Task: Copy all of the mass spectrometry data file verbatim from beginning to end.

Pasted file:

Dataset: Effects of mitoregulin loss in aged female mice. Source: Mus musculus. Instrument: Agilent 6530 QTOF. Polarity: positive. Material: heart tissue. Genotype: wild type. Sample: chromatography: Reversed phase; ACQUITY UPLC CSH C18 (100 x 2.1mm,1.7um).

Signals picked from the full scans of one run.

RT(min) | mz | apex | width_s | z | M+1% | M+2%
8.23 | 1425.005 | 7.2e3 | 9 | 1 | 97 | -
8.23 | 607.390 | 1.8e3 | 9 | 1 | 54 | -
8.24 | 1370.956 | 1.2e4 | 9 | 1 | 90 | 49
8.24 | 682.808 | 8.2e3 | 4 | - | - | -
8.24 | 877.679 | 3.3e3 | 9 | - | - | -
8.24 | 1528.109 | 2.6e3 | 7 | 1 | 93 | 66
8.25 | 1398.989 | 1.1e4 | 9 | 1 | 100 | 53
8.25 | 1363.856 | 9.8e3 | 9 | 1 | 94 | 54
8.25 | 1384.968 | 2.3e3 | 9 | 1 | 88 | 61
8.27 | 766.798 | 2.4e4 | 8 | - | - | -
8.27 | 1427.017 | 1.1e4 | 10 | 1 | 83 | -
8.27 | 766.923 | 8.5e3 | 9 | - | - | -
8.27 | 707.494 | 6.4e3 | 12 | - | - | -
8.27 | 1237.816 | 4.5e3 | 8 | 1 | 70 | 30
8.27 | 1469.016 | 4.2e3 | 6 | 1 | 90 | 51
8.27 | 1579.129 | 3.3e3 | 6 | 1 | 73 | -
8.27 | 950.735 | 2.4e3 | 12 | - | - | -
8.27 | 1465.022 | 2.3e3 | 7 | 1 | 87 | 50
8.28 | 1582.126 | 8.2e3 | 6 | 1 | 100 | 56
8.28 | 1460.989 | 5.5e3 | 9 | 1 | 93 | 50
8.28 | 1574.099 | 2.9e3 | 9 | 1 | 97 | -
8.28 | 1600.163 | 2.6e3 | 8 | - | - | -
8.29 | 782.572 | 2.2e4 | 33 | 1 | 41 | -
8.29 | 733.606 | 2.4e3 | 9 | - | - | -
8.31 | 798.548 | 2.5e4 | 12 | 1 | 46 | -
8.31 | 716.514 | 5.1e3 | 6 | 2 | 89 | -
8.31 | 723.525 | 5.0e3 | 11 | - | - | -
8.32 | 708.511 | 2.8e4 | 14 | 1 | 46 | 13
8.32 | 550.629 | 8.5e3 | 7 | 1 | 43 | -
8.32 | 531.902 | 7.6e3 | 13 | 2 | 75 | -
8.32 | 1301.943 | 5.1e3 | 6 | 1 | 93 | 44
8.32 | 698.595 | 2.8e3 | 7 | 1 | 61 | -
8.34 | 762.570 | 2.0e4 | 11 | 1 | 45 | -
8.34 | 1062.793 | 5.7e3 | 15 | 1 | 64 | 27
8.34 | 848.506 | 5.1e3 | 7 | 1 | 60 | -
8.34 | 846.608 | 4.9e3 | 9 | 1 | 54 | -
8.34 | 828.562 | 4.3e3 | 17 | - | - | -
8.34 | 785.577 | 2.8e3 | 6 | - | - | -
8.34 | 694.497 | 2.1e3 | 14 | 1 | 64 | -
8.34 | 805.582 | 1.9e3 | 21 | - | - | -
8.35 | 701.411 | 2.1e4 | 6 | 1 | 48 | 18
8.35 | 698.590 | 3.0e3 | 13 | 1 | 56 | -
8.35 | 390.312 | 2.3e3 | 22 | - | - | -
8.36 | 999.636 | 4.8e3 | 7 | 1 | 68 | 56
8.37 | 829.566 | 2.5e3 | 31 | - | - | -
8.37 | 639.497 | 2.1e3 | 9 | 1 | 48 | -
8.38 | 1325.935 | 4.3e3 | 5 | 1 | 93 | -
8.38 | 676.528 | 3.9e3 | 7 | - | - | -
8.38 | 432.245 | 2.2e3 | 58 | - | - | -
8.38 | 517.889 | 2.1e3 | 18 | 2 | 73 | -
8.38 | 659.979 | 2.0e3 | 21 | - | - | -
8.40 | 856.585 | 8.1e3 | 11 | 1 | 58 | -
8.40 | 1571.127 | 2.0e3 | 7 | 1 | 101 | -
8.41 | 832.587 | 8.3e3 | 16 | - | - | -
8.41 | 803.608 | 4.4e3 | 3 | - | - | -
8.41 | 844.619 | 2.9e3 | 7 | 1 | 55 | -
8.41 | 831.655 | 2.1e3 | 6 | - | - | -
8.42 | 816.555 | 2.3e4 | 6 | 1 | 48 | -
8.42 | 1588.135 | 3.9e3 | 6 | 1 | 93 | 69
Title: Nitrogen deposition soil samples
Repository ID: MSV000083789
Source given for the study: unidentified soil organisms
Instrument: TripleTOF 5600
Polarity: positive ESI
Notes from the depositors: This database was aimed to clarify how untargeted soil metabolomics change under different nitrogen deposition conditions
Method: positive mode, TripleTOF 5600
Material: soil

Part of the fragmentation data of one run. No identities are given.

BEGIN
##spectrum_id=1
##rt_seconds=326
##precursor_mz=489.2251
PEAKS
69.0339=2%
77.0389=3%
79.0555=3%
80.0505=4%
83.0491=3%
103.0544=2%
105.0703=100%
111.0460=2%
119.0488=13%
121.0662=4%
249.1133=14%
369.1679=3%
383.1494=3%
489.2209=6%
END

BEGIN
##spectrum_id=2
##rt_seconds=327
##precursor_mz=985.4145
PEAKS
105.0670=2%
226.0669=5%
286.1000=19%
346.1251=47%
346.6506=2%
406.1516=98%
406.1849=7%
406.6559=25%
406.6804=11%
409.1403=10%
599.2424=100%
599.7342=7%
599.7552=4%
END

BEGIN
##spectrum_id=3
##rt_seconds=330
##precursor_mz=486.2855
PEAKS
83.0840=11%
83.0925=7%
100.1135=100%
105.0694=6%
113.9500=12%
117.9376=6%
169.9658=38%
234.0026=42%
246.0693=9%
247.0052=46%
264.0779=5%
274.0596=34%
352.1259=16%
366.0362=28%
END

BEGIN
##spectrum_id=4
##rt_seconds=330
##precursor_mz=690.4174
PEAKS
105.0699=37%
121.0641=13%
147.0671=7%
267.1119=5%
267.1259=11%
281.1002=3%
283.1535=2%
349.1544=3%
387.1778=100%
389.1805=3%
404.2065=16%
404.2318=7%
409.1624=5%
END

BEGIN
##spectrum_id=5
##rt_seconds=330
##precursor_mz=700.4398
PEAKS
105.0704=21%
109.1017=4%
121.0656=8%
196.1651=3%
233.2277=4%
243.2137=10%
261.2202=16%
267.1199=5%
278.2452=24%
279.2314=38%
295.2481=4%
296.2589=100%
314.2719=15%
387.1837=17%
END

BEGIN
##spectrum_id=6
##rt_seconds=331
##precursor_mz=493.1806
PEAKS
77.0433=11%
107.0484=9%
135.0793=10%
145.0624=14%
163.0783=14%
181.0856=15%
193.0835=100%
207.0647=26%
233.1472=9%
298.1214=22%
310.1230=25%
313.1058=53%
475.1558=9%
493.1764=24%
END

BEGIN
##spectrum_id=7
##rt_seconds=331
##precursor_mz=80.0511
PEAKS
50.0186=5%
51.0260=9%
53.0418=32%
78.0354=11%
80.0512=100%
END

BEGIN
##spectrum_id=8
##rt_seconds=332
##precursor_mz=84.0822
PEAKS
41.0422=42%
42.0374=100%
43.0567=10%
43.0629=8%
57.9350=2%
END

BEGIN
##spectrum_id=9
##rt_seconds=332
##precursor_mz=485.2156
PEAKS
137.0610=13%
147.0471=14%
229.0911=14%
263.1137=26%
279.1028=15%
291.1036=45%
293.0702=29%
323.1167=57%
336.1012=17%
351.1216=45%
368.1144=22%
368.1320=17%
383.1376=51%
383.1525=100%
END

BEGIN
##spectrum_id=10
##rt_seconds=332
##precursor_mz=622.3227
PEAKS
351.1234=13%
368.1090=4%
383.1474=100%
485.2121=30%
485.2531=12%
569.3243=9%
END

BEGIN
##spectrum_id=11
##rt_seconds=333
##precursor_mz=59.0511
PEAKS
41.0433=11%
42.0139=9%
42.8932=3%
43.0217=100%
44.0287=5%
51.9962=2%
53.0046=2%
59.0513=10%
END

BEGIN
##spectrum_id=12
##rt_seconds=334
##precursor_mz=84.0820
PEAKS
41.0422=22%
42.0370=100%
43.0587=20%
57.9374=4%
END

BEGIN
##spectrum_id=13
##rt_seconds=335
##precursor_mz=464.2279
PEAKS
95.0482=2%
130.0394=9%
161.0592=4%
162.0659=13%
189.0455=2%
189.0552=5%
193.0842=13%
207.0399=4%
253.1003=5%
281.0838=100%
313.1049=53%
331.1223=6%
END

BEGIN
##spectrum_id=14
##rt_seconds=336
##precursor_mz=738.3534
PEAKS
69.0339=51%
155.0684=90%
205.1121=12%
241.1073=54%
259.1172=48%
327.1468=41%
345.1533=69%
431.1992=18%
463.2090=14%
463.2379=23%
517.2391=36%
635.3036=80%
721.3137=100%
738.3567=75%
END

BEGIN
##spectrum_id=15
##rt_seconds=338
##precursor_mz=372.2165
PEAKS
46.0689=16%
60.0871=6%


Dataset: Effects of mitoregulin loss in aged female mice. Source: Mus musculus. Instrument: Agilent 6530 QTOF. Polarity: positive. Material: heart tissue. Genotype: wild type. Sample: chromatography: Reversed phase; ACQUITY UPLC CSH C18 (100 x 2.1mm,1.7um).

Signals picked from the full scans of one run.

RT(min) | mz | apex | width_s | z | M+1% | M+2%
8.23 | 1425.005 | 7.2e3 | 9 | 1 | 97 | -
8.23 | 607.390 | 1.8e3 | 9 | 1 | 54 | -
8.24 | 1370.956 | 1.2e4 | 9 | 1 | 90 | 49
8.24 | 682.808 | 8.2e3 | 4 | - | - | -
8.24 | 877.679 | 3.3e3 | 9 | - | - | -
8.24 | 1528.109 | 2.6e3 | 7 | 1 | 93 | 66
8.25 | 1398.989 | 1.1e4 | 9 | 1 | 100 | 53
8.25 | 1363.856 | 9.8e3 | 9 | 1 | 94 | 54
8.25 | 1384.968 | 2.3e3 | 9 | 1 | 88 | 61
8.27 | 766.798 | 2.4e4 | 8 | - | - | -
8.27 | 1427.017 | 1.1e4 | 10 | 1 | 83 | -
8.27 | 766.923 | 8.5e3 | 9 | - | - | -
8.27 | 707.494 | 6.4e3 | 12 | - | - | -
8.27 | 1237.816 | 4.5e3 | 8 | 1 | 70 | 30
8.27 | 1469.016 | 4.2e3 | 6 | 1 | 90 | 51
8.27 | 1579.129 | 3.3e3 | 6 | 1 | 73 | -
8.27 | 950.735 | 2.4e3 | 12 | - | - | -
8.27 | 1465.022 | 2.3e3 | 7 | 1 | 87 | 50
8.28 | 1582.126 | 8.2e3 | 6 | 1 | 100 | 56
8.28 | 1460.989 | 5.5e3 | 9 | 1 | 93 | 50
8.28 | 1574.099 | 2.9e3 | 9 | 1 | 97 | -
8.28 | 1600.163 | 2.6e3 | 8 | - | - | -
8.29 | 782.572 | 2.2e4 | 33 | 1 | 41 | -
8.29 | 733.606 | 2.4e3 | 9 | - | - | -
8.31 | 798.548 | 2.5e4 | 12 | 1 | 46 | -
8.31 | 716.514 | 5.1e3 | 6 | 2 | 89 | -
8.31 | 723.525 | 5.0e3 | 11 | - | - | -
8.32 | 708.511 | 2.8e4 | 14 | 1 | 46 | 13
8.32 | 550.629 | 8.5e3 | 7 | 1 | 43 | -
8.32 | 531.902 | 7.6e3 | 13 | 2 | 75 | -
8.32 | 1301.943 | 5.1e3 | 6 | 1 | 93 | 44
8.32 | 698.595 | 2.8e3 | 7 | 1 | 61 | -
8.34 | 762.570 | 2.0e4 | 11 | 1 | 45 | -
8.34 | 1062.793 | 5.7e3 | 15 | 1 | 64 | 27
8.34 | 848.506 | 5.1e3 | 7 | 1 | 60 | -
8.34 | 846.608 | 4.9e3 | 9 | 1 | 54 | -
8.34 | 828.562 | 4.3e3 | 17 | - | - | -
8.34 | 785.577 | 2.8e3 | 6 | - | - | -
8.34 | 694.497 | 2.1e3 | 14 | 1 | 64 | -
8.34 | 805.582 | 1.9e3 | 21 | - | - | -
8.35 | 701.411 | 2.1e4 | 6 | 1 | 48 | 18
8.35 | 698.590 | 3.0e3 | 13 | 1 | 56 | -
8.35 | 390.312 | 2.3e3 | 22 | - | - | -
8.36 | 999.636 | 4.8e3 | 7 | 1 | 68 | 56
8.37 | 829.566 | 2.5e3 | 31 | - | - | -
8.37 | 639.497 | 2.1e3 | 9 | 1 | 48 | -
8.38 | 1325.935 | 4.3e3 | 5 | 1 | 93 | -
8.38 | 676.528 | 3.9e3 | 7 | - | - | -
8.38 | 432.245 | 2.2e3 | 58 | - | - | -
8.38 | 517.889 | 2.1e3 | 18 | 2 | 73 | -
8.38 | 659.979 | 2.0e3 | 21 | - | - | -
8.40 | 856.585 | 8.1e3 | 11 | 1 | 58 | -
8.40 | 1571.127 | 2.0e3 | 7 | 1 | 101 | -
8.41 | 832.587 | 8.3e3 | 16 | - | - | -
8.41 | 803.608 | 4.4e3 | 3 | - | - | -
8.41 | 844.619 | 2.9e3 | 7 | 1 | 55 | -
8.41 | 831.655 | 2.1e3 | 6 | - | - | -
8.42 | 816.555 | 2.3e4 | 6 | 1 | 48 | -
8.42 | 1588.135 | 3.9e3 | 6 | 1 | 93 | 69
Title: Nitrogen deposition soil samples
Repository ID: MSV000083789
Source given for the study: unidentified soil organisms
Instrument: TripleTOF 5600
Polarity: positive ESI
Notes from the depositors: This database was aimed to clarify how untargeted soil metabolomics change under different nitrogen deposition conditions
Method: positive mode, TripleTOF 5600
Material: soil

Part of the fragmentation data of one run. No identities are given.

BEGIN
##spectrum_id=1
##rt_seconds=326
##precursor_mz=489.2251
PEAKS
69.0339=2%
77.0389=3%
79.0555=3%
80.0505=4%
83.0491=3%
103.0544=2%
105.0703=100%
111.0460=2%
119.0488=13%
121.0662=4%
249.1133=14%
369.1679=3%
383.1494=3%
489.2209=6%
END

BEGIN
##spectrum_id=2
##rt_seconds=327
##precursor_mz=985.4145
PEAKS
105.0670=2%
226.0669=5%
286.1000=19%
346.1251=47%
346.6506=2%
406.1516=98%
406.1849=7%
406.6559=25%
406.6804=11%
409.1403=10%
599.2424=100%
599.7342=7%
599.7552=4%
END

BEGIN
##spectrum_id=3
##rt_seconds=330
##precursor_mz=486.2855
PEAKS
83.0840=11%
83.0925=7%
100.1135=100%
105.0694=6%
113.9500=12%
117.9376=6%
169.9658=38%
234.0026=42%
246.0693=9%
247.0052=46%
264.0779=5%
274.0596=34%
352.1259=16%
366.0362=28%
END

BEGIN
##spectrum_id=4
##rt_seconds=330
##precursor_mz=690.4174
PEAKS
105.0699=37%
121.0641=13%
147.0671=7%
267.1119=5%
267.1259=11%
281.1002=3%
283.1535=2%
349.1544=3%
387.1778=100%
389.1805=3%
404.2065=16%
404.2318=7%
409.1624=5%
END

BEGIN
##spectrum_id=5
##rt_seconds=330
##precursor_mz=700.4398
PEAKS
105.0704=21%
109.1017=4%
121.0656=8%
196.1651=3%
233.2277=4%
243.2137=10%
261.2202=16%
267.1199=5%
278.2452=24%
279.2314=38%
295.2481=4%
296.2589=100%
314.2719=15%
387.1837=17%
END

BEGIN
##spectrum_id=6
##rt_seconds=331
##precursor_mz=493.1806
PEAKS
77.0433=11%
107.0484=9%
135.0793=10%
145.0624=14%
163.0783=14%
181.0856=15%
193.0835=100%
207.0647=26%
233.1472=9%
298.1214=22%
310.1230=25%
313.1058=53%
475.1558=9%
493.1764=24%
END

BEGIN
##spectrum_id=7
##rt_seconds=331
##precursor_mz=80.0511
PEAKS
50.0186=5%
51.0260=9%
53.0418=32%
78.0354=11%
80.0512=100%
END

BEGIN
##spectrum_id=8
##rt_seconds=332
##precursor_mz=84.0822
PEAKS
41.0422=42%
42.0374=100%
43.0567=10%
43.0629=8%
57.9350=2%
END

BEGIN
##spectrum_id=9
##rt_seconds=332
##precursor_mz=485.2156
PEAKS
137.0610=13%
147.0471=14%
229.0911=14%
263.1137=26%
279.1028=15%
291.1036=45%
293.0702=29%
323.1167=57%
336.1012=17%
351.1216=45%
368.1144=22%
368.1320=17%
383.1376=51%
383.1525=100%
END

BEGIN
##spectrum_id=10
##rt_seconds=332
##precursor_mz=622.3227
PEAKS
351.1234=13%
368.1090=4%
383.1474=100%
485.2121=30%
485.2531=12%
569.3243=9%
END

BEGIN
##spectrum_id=11
##rt_seconds=333
##precursor_mz=59.0511
PEAKS
41.0433=11%
42.0139=9%
42.8932=3%
43.0217=100%
44.0287=5%
51.9962=2%
53.0046=2%
59.0513=10%
END

BEGIN
##spectrum_id=12
##rt_seconds=334
##precursor_mz=84.0820
PEAKS
41.0422=22%
42.0370=100%
43.0587=20%
57.9374=4%
END

BEGIN
##spectrum_id=13
##rt_seconds=335
##precursor_mz=464.2279
PEAKS
95.0482=2%
130.0394=9%
161.0592=4%
162.0659=13%
189.0455=2%
189.0552=5%
193.0842=13%
207.0399=4%
253.1003=5%
281.0838=100%
313.1049=53%
331.1223=6%
END

BEGIN
##spectrum_id=14
##rt_seconds=336
##precursor_mz=738.3534
PEAKS
69.0339=51%
155.0684=90%
205.1121=12%
241.1073=54%
259.1172=48%
327.1468=41%
345.1533=69%
431.1992=18%
463.2090=14%
463.2379=23%
517.2391=36%
635.3036=80%
721.3137=100%
738.3567=75%
END

BEGIN
##spectrum_id=15
##rt_seconds=338
##precursor_mz=372.2165
PEAKS
46.0689=16%
60.0871=6%